Everyone struggles at some point during their lives, but often women’s struggles or experience of struggle are unique. In honour of International Women’s Day on March 8, we asked women to share their stories of both trials and triumphs. Women’s stories and experiences are valid and important. Women’s wisdom is profound and deep. Let’s honour, support, and hold each other up. Let’s celebrate women and demand gender equity.

When I was five, I sat in a blow-up pool outside my house, and when the big kids walked by after school, I covered my ponytails because I was only wearing shorts and no top. I knew girls weren’t allowed to go without a top, but I didn’t know why, so I covered my ponytails so they wouldn’t know I was a girl.

When I was 13, my breasts grew very fast and soon I was a C cup. I dropped out of the swim team because I got sexually harassed so badly that I no longer felt comfortable or safe in a bathing suit. They bounced when I ran, and boys along the track would shout out at me and make jokes. So I dropped out of track and field, too.

In my teens, some boys wrote about my breasts on the boys’ bathroom wall and the principal of my junior high made me scrub it off. 

In my 20s, something very bad happened to me, so I decided to be a bad girl and was tough so that I could control my sexuality.

I was a plus-size pin-up girl in my 30s, when weight gain made me go up to a double D size. 

I worked with children who never noticed anything about my body except that I was soft to hug.

In my 40s, I was busy making my career work after a big move. I dealt with sexist comments from the men I taught computer skills to. I had to work twice as hard as the male instructors to get respect. I wore suits and made sure that the air conditioning never made my nipples visible through my conservative blouses.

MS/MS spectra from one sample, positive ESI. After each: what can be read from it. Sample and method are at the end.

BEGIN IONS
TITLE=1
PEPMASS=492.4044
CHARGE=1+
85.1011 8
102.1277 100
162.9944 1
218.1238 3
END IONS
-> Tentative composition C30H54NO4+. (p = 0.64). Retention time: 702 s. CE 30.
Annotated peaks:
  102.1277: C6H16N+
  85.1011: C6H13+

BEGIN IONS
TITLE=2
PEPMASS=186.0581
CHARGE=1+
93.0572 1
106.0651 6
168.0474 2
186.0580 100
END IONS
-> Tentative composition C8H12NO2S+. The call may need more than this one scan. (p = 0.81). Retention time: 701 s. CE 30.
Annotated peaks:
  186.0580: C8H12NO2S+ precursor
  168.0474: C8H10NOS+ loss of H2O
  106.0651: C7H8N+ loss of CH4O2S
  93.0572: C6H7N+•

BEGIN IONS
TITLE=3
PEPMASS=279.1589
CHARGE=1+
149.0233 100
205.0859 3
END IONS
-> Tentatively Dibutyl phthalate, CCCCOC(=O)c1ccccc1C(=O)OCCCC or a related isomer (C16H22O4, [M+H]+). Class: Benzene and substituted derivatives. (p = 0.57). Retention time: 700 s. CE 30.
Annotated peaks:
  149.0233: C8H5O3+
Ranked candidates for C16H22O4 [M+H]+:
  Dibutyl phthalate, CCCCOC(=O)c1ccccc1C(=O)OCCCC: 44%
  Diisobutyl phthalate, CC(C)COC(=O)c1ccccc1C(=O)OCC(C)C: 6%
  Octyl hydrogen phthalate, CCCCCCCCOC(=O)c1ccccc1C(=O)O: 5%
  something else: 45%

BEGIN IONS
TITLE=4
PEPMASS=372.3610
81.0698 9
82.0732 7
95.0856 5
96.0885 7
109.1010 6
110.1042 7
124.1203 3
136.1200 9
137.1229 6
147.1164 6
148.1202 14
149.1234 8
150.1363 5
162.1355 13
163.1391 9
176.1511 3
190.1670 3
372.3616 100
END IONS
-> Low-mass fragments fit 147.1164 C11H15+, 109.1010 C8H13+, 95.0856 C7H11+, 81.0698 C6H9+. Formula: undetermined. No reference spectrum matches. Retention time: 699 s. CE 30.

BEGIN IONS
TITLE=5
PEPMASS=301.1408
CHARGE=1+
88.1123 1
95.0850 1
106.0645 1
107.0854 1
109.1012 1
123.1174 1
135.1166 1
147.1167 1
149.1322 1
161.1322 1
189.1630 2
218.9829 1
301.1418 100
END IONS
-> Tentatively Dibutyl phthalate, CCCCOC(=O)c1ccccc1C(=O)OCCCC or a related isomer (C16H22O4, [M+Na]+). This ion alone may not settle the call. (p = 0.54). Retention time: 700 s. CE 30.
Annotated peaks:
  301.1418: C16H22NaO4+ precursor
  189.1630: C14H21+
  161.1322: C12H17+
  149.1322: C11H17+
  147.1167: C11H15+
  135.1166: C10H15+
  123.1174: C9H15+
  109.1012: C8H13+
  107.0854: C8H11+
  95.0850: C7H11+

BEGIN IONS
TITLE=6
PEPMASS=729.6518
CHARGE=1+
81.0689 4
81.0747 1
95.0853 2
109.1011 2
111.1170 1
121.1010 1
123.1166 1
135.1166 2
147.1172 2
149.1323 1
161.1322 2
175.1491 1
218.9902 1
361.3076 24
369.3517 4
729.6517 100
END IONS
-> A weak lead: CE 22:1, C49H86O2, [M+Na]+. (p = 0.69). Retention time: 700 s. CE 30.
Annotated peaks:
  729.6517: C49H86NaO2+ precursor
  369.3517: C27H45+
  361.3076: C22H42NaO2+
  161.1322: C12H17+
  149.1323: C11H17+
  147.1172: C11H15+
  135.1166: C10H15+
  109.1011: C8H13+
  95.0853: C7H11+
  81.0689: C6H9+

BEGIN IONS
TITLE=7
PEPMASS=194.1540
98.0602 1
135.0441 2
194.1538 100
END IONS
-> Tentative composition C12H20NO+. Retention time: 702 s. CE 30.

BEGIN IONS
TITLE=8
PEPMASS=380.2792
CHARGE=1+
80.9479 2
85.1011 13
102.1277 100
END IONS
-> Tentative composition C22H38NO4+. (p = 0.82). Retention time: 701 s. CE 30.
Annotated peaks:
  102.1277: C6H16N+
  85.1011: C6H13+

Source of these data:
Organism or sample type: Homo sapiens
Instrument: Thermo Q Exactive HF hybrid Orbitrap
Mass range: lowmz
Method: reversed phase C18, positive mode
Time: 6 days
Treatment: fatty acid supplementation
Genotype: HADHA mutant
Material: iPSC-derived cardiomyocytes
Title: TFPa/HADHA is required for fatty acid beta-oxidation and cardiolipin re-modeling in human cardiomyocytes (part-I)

One day I found a lump in my breast. It took three operations and chemotherapy and radiation, until I was left with one breast and one big, mangled scar. I worked so hard to gain my strength and my health back. I lost weight and I exercised and I was able to return to work.

When I met the surgeon to talk about reconstruction, she told me I didn’t have enough belly fat to rebuild a breast to the size I’d had before. That’s how surgeons do it now, after years of poisoning women with implants. They rebuild a breast out of your own tissue. But I’d lost too much weight and had a prior surgery in my belly that meant they only had a small amount to harvest. 

I told her I no longer identified as a big busted woman but as an athletic body type. I said I would be happy to go down to a smaller size.

It’s a brutal operation. It’s a long, hard recovery. 

But when it’s done, I will run again and swim again like that little girl I used to be.

This contribution is from a woman who wishes to remain anonymous.